An Autumn For Crippled Children- The Long Goodbye

Rating: 3.5/5
Distributor/label: Wickerman Recordings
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Released: 2015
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Band Lineup

Mchl: guitars, vocals, keys.
Td: bass,keys.
Chr: drums aafcc_front_1600px


1. The Long Goodbye
2. Converging Towards the Light
3. A New Form of Stillnes
4. Only Skin
5. When Night Leaves Again
6. She’s Drawning Mountains
7. Endless Skies
8. Gleam
9. The Sleep of Rust


Dutch trio An Autumn For Crippled Children, along with their contemporaries Deafheaven and the like, don’t get a lot of credit for being innovative in some metal circles, outside of the “they look they shop in River Island” kind of comments. After 2013’s floral and critically praised Try Not Destroy Everything You Love, AAFCC take their marks for album five, continuing in the same emotional, explorative fashion, with 9 tracks and even more painful sounding amplifiers.

But the crunchy guitars do more than just create a wall of sound. High ringing melodies pierce with anger and love, soaring in every almost track, but best shown with the uplifting and yet melancholic “Only Skin”. This light/dark contrast is arguably what this ensemble does best, making you feel so sorrowsome yet optimistic at the same time. Never has the drink in the half-empty glass tasted so good.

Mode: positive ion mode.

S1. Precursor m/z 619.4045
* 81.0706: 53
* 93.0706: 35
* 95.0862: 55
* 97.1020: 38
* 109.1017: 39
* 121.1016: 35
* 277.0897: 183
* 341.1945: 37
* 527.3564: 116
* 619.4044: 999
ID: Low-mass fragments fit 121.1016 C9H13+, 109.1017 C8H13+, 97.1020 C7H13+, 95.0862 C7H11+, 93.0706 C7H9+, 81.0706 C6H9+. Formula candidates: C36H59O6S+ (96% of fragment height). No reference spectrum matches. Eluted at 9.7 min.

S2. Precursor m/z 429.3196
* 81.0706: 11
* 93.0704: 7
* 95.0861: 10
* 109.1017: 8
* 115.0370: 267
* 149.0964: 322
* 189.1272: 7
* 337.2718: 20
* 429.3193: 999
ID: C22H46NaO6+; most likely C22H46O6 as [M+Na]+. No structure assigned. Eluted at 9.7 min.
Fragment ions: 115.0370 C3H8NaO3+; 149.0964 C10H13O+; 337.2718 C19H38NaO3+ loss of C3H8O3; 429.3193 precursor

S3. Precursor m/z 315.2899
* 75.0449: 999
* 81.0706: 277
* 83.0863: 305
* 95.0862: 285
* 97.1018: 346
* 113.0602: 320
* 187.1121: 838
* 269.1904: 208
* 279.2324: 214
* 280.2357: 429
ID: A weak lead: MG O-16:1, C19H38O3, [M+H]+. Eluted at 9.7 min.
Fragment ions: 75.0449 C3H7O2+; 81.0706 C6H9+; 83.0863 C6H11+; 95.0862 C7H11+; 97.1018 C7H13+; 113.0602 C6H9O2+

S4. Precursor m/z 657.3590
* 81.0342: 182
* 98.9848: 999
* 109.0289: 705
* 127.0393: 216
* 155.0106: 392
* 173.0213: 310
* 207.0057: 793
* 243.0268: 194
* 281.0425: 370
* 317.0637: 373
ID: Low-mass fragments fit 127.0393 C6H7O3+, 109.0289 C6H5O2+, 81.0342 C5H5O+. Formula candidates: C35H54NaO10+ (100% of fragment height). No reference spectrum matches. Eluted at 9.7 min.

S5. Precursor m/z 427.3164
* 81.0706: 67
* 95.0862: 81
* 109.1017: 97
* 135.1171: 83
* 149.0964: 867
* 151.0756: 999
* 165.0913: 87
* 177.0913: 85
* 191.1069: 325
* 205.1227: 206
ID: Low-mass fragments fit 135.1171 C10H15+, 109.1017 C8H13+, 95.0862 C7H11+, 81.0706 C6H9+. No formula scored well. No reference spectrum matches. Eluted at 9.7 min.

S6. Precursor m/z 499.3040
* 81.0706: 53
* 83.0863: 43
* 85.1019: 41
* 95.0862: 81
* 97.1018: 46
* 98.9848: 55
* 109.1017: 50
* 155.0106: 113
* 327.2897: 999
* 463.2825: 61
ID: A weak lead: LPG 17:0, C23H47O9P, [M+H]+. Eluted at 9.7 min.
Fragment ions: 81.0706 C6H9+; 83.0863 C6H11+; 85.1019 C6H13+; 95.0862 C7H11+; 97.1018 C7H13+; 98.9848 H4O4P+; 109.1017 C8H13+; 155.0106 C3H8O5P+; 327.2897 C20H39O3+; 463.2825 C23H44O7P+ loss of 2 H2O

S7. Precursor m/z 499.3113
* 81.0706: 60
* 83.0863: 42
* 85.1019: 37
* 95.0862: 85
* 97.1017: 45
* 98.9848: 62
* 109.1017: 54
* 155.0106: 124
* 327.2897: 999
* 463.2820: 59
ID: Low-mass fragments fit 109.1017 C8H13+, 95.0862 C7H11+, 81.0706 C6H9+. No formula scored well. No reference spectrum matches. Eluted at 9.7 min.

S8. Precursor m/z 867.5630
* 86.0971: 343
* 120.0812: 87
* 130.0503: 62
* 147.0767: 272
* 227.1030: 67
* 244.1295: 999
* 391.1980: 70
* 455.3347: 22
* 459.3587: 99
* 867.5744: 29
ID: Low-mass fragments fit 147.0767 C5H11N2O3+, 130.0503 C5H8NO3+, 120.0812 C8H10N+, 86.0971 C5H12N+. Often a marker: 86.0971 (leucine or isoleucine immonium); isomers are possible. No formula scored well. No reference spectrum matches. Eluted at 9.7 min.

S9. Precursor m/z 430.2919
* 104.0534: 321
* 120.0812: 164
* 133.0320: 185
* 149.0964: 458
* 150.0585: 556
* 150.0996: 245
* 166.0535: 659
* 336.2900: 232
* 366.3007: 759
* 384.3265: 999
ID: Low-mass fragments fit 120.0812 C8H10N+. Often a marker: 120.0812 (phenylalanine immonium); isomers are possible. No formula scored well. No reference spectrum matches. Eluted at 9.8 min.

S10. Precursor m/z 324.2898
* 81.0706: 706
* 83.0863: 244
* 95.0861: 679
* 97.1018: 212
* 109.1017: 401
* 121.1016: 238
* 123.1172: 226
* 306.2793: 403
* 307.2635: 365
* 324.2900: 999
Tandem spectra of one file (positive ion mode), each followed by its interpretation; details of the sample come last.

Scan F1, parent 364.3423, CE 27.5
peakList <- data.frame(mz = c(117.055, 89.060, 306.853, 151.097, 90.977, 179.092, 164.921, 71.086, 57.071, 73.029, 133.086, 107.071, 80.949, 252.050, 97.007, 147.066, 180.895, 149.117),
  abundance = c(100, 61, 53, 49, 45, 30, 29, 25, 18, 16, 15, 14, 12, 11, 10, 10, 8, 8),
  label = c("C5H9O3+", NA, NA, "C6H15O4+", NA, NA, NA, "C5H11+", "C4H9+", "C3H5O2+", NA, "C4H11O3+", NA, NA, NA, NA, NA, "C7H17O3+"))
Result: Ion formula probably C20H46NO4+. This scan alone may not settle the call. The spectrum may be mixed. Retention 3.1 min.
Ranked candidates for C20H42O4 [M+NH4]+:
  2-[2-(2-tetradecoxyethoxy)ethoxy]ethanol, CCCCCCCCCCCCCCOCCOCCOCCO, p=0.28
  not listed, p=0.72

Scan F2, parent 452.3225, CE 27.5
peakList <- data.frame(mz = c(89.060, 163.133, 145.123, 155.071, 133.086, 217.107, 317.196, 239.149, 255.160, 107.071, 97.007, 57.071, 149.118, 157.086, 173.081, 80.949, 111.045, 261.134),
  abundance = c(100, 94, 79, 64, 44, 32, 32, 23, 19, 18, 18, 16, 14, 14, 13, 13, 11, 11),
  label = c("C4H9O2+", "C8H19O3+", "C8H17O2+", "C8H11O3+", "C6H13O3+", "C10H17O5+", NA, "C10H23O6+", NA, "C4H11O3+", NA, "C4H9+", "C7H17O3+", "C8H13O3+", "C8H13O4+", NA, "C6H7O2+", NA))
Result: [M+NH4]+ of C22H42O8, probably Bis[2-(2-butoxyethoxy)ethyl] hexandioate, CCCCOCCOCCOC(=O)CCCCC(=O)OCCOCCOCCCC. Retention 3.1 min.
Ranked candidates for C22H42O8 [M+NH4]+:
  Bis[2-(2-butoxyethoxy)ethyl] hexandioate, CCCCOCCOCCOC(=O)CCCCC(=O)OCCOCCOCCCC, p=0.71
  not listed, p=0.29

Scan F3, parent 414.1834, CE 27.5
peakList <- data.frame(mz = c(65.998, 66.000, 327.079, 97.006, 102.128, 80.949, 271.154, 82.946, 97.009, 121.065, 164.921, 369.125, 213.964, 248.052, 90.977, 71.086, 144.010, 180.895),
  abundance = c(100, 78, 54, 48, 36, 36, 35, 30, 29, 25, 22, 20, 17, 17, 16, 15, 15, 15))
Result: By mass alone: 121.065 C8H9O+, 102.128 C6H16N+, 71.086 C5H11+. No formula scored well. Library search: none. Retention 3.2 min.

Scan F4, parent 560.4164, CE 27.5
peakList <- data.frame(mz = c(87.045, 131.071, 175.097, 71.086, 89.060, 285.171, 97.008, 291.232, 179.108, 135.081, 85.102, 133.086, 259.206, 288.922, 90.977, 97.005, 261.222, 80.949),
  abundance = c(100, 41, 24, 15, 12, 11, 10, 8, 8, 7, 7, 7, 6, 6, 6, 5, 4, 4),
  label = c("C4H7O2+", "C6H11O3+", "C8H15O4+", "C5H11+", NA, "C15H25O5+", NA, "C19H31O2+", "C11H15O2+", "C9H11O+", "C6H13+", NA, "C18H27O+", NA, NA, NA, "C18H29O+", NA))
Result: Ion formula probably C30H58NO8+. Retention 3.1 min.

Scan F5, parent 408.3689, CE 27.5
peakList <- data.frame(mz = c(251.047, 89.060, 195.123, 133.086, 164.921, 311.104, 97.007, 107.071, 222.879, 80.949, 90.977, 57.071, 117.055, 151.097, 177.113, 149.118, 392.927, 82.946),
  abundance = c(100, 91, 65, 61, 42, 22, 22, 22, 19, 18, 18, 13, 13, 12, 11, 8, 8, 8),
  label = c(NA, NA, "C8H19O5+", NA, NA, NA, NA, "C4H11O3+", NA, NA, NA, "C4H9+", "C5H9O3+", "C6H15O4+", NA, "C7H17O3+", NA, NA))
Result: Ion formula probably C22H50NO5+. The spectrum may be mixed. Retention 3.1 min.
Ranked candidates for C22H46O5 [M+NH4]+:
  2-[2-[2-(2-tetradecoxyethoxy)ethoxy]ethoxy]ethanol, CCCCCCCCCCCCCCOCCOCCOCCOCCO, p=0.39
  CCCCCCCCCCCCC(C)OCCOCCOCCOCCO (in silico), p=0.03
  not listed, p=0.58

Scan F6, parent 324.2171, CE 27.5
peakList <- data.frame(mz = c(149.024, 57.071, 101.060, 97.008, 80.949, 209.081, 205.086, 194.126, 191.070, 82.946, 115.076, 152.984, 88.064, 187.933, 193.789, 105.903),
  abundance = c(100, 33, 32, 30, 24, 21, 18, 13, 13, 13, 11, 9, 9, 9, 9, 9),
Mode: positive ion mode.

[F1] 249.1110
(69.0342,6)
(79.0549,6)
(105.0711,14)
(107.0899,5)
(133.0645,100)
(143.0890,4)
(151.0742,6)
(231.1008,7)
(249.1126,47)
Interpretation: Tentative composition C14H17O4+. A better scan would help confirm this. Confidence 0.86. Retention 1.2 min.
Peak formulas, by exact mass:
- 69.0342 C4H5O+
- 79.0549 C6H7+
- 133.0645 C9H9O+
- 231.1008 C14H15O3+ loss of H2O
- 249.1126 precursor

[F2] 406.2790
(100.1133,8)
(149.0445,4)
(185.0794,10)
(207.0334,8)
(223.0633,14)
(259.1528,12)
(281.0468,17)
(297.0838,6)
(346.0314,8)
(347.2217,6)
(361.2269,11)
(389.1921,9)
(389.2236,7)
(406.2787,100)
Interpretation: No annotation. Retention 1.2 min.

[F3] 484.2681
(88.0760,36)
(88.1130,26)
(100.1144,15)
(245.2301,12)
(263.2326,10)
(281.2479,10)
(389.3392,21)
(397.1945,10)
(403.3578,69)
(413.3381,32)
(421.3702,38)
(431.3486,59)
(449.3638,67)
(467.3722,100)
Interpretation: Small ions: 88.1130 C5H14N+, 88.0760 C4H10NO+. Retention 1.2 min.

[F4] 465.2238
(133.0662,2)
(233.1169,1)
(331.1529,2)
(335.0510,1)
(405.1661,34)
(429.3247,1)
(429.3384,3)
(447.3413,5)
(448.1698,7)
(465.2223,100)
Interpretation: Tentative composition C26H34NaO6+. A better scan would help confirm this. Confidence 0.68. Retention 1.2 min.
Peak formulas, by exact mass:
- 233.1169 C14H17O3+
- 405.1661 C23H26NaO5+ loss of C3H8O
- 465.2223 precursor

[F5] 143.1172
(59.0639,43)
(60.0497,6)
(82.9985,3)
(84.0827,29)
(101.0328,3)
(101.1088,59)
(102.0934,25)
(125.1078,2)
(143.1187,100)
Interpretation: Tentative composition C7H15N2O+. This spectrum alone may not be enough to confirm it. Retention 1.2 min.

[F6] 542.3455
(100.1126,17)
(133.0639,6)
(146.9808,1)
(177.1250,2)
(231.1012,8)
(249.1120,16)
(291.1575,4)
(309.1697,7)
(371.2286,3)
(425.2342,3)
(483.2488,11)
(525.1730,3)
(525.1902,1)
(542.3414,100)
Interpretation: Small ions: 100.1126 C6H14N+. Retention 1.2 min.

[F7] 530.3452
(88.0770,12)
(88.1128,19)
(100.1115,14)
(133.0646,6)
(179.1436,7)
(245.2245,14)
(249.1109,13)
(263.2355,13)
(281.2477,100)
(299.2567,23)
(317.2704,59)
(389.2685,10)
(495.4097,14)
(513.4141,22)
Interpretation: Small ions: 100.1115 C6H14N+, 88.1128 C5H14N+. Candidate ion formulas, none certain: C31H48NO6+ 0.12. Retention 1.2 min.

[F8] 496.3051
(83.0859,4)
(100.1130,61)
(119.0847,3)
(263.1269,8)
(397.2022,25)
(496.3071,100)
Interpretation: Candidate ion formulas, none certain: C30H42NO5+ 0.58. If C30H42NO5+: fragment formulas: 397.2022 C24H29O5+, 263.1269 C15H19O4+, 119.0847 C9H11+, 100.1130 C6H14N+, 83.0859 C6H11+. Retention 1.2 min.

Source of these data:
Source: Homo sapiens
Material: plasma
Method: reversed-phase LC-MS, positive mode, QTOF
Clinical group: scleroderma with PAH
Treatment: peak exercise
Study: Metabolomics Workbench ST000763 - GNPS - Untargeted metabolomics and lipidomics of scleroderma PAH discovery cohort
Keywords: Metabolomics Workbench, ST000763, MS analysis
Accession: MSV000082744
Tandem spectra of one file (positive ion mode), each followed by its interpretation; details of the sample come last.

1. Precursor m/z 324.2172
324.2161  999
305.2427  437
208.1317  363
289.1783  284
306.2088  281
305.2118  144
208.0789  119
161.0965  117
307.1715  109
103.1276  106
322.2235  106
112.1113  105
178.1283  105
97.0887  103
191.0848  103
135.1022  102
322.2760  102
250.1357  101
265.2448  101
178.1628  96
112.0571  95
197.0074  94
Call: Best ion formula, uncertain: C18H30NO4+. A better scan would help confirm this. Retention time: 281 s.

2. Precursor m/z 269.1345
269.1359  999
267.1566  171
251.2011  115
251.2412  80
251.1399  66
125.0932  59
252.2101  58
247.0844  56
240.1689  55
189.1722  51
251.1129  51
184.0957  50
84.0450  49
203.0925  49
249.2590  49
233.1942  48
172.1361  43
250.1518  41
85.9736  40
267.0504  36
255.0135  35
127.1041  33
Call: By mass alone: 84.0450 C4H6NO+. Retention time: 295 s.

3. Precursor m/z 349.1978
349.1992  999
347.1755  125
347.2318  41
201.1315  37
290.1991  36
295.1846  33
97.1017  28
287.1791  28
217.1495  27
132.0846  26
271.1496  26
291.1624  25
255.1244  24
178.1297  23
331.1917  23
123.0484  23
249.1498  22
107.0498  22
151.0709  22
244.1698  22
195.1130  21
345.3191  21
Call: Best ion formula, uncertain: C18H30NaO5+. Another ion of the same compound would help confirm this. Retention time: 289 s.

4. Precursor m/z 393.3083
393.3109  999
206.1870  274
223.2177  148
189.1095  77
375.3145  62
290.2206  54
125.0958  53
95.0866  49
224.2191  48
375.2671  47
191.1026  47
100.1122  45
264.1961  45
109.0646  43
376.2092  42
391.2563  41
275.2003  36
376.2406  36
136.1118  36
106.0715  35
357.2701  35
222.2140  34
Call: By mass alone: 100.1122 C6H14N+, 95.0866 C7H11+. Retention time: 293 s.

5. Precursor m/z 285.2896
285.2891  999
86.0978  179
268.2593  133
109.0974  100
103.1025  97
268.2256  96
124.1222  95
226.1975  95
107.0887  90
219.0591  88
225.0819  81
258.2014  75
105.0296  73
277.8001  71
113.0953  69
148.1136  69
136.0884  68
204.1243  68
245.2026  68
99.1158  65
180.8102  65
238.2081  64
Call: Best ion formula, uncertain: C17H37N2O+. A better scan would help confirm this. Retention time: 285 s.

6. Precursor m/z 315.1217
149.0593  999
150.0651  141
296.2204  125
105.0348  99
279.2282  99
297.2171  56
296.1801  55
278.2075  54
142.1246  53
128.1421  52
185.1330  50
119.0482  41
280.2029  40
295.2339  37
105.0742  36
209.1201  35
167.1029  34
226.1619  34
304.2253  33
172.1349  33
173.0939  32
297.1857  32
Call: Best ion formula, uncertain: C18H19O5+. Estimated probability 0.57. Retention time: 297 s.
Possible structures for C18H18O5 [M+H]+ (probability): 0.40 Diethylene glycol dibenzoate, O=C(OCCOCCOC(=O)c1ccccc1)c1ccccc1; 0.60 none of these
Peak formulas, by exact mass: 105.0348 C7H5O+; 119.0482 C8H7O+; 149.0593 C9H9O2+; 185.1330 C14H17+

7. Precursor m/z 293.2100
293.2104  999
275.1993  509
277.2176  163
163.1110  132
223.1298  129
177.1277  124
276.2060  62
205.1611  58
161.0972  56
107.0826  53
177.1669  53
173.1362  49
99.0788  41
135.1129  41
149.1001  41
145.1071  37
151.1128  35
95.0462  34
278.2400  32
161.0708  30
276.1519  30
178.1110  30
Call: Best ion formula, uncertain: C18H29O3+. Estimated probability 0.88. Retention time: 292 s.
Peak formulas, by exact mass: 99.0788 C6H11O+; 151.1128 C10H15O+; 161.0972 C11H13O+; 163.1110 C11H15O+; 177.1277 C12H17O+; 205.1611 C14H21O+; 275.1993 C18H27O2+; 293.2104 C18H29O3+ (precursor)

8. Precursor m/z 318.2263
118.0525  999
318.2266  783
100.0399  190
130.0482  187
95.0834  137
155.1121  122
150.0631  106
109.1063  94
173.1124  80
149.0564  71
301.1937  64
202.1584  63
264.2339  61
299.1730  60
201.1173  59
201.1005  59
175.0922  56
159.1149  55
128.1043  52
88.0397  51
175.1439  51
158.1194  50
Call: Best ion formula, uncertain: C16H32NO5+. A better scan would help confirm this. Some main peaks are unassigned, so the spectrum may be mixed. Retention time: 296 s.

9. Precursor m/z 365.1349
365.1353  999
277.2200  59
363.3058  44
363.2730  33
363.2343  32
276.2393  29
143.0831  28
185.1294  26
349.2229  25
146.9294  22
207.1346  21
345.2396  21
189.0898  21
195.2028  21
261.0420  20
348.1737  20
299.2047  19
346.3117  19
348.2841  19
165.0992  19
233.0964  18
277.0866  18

The black metal harshness is a key influence; at times the record feels very disciplined to the early 90s school of Scandinavian BM, with tremolo picked riffs and arpeggiated chords that create sinister atmospheres. At the same time, Mchl’s vocals suggest a strong USBM influence, most notably Leviathan, with strangled screams that present no clear emotions other than negative ones. Whilst Chr’s drumming is percussive and modern, Td’s bass harks back to Peter Hook, and lays the foundation for gothic influences to shine. It is as if a Faith era Cure collaborated with Burzum.

Sounds perfect to some doesn’t it? Except it isn’t as well as executed as we could have hoped for from An Autumn For Crippled Children. Very little in their approach seems to have changed in the last 7 years, some albums have more keyboards, some have less- but all in all AAFCC are sticking to their sound. I’m not anticipating any grumbles from die-hards, but as the album slowly starts to drift away with “Endless Skies”, I can’t say I’m as sad as the band probably want me to be.

Review by Jarod Lawley